TIME: the day before Christmas.
PLACE: Inge’s Mother’s home.


The MOTHER stands at the kitchen window, watching for Inge.
MOTHER. Ah, here she comes at last!
(Short pause. Enter INGE.)
I have waited long for you, my child. Where have you been?
(Inge is silent.)
Have you been to the Elf Hill? Tell me.
INGE (hesitating). Just for a little while, mother.
MOTHER. Inge! Inge! What have I ever told you?
INGE. I thought I’d go just this once.
MOTHER (showing sorrow). Ah, Inge, that’s what you always say.
INGE. There’s no harm talking with the elves.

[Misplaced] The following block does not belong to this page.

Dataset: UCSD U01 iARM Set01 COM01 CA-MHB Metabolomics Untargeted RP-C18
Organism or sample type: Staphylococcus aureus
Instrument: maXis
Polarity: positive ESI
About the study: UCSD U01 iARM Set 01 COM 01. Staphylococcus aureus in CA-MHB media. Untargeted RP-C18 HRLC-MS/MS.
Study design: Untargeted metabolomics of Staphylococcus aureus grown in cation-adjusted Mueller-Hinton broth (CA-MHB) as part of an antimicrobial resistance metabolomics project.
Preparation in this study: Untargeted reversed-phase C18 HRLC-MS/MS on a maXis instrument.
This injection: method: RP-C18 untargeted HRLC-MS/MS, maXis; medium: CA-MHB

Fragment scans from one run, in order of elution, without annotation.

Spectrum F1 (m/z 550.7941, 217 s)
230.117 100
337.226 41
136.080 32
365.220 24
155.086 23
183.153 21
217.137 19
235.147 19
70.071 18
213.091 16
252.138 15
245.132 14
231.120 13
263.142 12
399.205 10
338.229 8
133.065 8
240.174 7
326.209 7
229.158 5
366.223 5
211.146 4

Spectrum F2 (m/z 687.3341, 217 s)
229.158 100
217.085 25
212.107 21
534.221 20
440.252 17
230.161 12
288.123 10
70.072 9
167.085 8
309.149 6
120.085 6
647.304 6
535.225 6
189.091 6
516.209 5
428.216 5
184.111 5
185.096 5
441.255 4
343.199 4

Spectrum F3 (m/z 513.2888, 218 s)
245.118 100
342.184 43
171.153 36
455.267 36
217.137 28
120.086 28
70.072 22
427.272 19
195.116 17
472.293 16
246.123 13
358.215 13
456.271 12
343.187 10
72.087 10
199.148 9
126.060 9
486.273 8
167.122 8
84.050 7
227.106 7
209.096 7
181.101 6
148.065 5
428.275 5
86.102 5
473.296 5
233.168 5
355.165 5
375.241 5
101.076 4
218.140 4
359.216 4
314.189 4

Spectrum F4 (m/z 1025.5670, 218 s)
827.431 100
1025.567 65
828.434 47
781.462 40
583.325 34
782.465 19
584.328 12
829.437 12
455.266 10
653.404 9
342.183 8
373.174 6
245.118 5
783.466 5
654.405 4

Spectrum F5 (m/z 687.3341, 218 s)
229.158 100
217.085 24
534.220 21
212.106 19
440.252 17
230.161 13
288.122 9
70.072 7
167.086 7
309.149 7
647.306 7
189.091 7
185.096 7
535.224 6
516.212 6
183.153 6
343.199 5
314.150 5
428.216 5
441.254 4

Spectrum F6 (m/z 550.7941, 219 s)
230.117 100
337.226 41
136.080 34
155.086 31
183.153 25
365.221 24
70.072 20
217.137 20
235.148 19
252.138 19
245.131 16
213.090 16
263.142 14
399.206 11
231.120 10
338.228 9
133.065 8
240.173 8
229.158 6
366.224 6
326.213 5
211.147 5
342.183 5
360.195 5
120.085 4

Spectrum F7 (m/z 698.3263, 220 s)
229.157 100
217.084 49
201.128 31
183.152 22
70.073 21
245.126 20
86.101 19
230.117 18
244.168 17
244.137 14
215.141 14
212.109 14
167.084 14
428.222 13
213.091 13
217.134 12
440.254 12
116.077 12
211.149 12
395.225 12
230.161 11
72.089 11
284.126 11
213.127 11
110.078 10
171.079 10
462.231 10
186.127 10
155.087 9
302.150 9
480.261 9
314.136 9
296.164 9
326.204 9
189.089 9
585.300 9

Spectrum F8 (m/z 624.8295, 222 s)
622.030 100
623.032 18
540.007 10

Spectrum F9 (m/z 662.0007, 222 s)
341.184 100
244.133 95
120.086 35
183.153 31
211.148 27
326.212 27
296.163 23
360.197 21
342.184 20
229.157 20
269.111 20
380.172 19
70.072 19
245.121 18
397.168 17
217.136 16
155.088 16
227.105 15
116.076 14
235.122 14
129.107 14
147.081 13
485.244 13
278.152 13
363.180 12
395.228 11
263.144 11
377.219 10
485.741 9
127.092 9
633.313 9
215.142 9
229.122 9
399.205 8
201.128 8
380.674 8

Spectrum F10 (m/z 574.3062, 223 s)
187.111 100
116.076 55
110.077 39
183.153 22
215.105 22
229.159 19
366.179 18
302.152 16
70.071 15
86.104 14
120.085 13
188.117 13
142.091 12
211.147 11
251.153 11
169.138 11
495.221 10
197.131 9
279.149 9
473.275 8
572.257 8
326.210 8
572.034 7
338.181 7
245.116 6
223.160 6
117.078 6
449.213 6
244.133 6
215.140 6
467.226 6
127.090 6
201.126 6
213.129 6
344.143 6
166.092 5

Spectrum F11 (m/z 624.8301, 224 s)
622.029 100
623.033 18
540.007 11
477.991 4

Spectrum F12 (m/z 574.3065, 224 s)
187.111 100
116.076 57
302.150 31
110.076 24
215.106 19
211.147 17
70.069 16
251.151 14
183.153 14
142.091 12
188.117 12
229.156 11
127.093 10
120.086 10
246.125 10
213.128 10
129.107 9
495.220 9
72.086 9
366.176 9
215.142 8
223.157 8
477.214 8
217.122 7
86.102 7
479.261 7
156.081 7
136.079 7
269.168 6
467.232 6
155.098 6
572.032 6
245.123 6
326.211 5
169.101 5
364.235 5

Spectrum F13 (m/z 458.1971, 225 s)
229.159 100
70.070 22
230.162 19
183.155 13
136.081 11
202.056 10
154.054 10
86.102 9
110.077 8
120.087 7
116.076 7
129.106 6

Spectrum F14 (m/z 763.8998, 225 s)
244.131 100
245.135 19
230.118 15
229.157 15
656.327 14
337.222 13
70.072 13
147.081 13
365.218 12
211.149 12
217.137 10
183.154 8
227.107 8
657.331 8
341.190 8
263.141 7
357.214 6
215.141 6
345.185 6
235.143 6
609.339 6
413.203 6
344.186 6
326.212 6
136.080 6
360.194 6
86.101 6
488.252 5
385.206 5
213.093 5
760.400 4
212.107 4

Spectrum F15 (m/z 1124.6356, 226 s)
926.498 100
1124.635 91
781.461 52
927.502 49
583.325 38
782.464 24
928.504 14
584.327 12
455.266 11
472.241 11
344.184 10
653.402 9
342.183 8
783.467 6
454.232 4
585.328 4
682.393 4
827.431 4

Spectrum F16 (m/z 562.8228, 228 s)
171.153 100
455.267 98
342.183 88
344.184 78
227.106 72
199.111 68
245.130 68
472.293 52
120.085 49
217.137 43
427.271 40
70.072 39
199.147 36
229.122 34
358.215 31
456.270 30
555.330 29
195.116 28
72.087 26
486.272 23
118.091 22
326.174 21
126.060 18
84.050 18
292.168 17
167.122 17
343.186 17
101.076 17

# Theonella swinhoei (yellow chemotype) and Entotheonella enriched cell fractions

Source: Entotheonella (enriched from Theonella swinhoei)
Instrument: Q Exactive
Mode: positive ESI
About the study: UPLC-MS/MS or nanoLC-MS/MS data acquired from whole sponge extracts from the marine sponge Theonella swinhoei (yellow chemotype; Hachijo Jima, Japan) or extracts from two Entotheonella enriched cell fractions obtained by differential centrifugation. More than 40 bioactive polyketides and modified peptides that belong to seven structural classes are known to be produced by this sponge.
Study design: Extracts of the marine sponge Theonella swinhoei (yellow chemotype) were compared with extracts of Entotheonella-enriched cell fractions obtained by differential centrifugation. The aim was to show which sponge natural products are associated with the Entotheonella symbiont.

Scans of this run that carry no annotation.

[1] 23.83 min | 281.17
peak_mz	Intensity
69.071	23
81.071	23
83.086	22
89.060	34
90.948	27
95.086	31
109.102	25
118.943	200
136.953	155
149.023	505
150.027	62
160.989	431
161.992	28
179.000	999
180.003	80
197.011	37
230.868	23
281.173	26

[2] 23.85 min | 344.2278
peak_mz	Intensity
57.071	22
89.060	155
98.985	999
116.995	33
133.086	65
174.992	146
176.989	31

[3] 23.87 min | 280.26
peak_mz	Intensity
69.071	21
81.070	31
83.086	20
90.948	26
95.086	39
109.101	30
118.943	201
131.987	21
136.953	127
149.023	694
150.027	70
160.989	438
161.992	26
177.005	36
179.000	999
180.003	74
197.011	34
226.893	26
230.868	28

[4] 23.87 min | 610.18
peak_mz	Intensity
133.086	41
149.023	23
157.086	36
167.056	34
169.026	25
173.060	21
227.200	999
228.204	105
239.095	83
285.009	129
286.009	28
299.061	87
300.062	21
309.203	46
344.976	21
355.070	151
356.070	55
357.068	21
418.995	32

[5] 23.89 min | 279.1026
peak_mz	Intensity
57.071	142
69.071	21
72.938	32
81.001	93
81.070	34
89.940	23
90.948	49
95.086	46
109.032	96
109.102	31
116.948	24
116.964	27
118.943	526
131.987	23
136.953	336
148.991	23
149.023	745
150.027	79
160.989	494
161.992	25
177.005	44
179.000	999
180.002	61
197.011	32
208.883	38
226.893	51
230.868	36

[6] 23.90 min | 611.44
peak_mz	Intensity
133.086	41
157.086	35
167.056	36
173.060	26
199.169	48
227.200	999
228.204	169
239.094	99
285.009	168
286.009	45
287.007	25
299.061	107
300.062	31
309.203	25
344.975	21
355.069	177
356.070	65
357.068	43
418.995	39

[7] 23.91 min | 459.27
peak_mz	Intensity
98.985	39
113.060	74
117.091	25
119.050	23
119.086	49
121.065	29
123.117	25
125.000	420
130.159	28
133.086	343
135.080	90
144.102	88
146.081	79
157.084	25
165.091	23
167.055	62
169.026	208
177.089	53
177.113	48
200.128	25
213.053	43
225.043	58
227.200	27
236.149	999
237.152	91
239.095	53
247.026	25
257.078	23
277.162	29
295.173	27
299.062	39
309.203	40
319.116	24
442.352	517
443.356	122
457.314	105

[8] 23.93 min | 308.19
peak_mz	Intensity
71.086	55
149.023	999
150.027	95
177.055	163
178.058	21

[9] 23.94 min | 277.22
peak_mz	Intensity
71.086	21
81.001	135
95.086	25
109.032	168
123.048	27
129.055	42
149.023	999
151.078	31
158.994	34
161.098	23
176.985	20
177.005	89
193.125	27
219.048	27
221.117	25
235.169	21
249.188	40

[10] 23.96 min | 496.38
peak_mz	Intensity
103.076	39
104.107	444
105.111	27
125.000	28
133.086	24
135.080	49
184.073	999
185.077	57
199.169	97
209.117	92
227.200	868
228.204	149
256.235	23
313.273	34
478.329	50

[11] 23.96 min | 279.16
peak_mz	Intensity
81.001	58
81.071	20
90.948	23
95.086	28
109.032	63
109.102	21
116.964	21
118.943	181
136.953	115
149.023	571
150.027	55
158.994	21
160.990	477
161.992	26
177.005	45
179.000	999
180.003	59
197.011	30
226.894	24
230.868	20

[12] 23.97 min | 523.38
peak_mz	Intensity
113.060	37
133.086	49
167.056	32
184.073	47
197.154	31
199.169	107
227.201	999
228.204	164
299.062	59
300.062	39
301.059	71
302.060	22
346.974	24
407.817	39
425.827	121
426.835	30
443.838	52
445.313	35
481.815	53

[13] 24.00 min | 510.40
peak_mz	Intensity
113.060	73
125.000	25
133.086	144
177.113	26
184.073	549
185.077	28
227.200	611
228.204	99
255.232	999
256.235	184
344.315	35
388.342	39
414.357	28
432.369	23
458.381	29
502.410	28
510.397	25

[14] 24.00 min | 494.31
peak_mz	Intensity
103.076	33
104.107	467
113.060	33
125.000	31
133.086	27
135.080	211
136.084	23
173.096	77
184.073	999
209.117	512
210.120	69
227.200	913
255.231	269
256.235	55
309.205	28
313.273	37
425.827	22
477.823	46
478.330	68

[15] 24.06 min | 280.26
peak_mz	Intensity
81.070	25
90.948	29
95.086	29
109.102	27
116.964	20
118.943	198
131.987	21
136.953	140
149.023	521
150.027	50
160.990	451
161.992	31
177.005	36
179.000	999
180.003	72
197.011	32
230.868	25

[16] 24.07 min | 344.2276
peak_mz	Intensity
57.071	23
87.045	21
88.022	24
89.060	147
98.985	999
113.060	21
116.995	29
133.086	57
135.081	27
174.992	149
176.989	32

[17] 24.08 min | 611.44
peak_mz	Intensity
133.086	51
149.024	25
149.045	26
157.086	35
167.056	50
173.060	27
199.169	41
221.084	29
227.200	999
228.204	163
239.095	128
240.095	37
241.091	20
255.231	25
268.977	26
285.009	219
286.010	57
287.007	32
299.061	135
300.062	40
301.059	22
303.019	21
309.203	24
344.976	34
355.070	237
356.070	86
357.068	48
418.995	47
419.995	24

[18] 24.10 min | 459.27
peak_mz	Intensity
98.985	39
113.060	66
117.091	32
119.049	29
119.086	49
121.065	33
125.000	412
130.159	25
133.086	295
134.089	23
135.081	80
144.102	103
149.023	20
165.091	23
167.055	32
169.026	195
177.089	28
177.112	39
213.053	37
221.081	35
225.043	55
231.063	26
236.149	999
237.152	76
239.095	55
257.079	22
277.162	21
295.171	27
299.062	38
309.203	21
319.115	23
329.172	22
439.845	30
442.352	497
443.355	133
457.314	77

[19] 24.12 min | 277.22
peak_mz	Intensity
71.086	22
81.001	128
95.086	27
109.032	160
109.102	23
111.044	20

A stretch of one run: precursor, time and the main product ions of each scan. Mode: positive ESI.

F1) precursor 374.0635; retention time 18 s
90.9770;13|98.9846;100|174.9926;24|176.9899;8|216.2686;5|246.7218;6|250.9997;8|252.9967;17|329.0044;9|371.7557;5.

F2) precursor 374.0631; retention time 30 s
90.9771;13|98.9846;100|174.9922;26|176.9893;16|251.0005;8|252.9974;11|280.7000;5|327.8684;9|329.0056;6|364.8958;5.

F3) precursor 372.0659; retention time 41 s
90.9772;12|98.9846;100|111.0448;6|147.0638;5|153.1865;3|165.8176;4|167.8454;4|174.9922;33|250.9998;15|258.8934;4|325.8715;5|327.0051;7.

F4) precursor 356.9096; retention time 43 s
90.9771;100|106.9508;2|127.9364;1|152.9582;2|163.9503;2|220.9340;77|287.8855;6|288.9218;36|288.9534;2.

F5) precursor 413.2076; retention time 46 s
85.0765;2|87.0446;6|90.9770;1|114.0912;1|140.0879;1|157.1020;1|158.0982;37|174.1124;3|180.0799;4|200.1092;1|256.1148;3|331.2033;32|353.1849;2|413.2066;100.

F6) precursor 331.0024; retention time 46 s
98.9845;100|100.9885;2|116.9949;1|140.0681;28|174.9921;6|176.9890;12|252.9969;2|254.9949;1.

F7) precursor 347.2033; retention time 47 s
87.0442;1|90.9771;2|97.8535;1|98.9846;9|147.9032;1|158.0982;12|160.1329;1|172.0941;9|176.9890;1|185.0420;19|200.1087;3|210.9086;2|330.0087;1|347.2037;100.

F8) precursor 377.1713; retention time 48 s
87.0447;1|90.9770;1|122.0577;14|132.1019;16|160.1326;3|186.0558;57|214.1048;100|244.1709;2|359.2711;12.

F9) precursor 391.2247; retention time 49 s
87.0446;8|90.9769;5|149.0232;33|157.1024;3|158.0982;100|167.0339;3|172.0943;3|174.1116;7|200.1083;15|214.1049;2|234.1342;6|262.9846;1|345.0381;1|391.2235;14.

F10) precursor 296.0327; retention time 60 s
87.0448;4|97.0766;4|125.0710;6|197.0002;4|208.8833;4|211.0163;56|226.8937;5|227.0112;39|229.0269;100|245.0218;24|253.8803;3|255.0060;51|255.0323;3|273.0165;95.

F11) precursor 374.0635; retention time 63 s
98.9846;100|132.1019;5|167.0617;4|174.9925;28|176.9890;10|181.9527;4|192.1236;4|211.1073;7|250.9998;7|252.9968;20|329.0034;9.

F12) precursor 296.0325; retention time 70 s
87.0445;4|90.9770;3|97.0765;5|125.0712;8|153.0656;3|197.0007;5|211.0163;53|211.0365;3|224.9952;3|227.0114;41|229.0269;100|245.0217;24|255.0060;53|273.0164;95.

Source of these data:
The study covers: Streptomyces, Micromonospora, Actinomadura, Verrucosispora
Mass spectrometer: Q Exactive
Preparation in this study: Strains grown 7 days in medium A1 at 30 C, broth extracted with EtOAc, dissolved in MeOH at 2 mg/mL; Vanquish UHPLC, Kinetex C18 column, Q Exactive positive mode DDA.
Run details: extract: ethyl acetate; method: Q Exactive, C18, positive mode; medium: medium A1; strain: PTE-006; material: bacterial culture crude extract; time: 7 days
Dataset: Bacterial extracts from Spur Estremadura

MOTHER. And I, your mother, say there is harm.
INGE. But, mother,–they talk so prettily.
MOTHER (nodding). Aye! and that’s the harm. They’ve put such silly ideas into your head.
INGE. They say ‘t is friendship makes them talk as they do.
MOTHER (indignantly). Friendship! ‘T is friendship, is it, to tell you not to fetch the wood?
INGE. They say ‘t will spoil my hands.
MOTHER. Out upon them and their pretty talk! You shall go there no more. Do you hear me, Inge?
INGE (pouting). I hear.
MOTHER. Now take this loaf of bread to your sick aunt. Say to her ‘t is her Christmas gift.
INGE. But, mother, I must cross the muddy road to go there.
MOTHER. Well, you are neither sugar nor salt.
INGE. I’ll spoil my shoes!
MOTHER. You think of your shoes, and your aunt lies ill?
INGE. Wait till spring and the mud will be gone.
MOTHER. Wait till spring and your aunt will be gone! Here is the loaf—now off with you!
Inge takes the loaf and goes, but not willingly.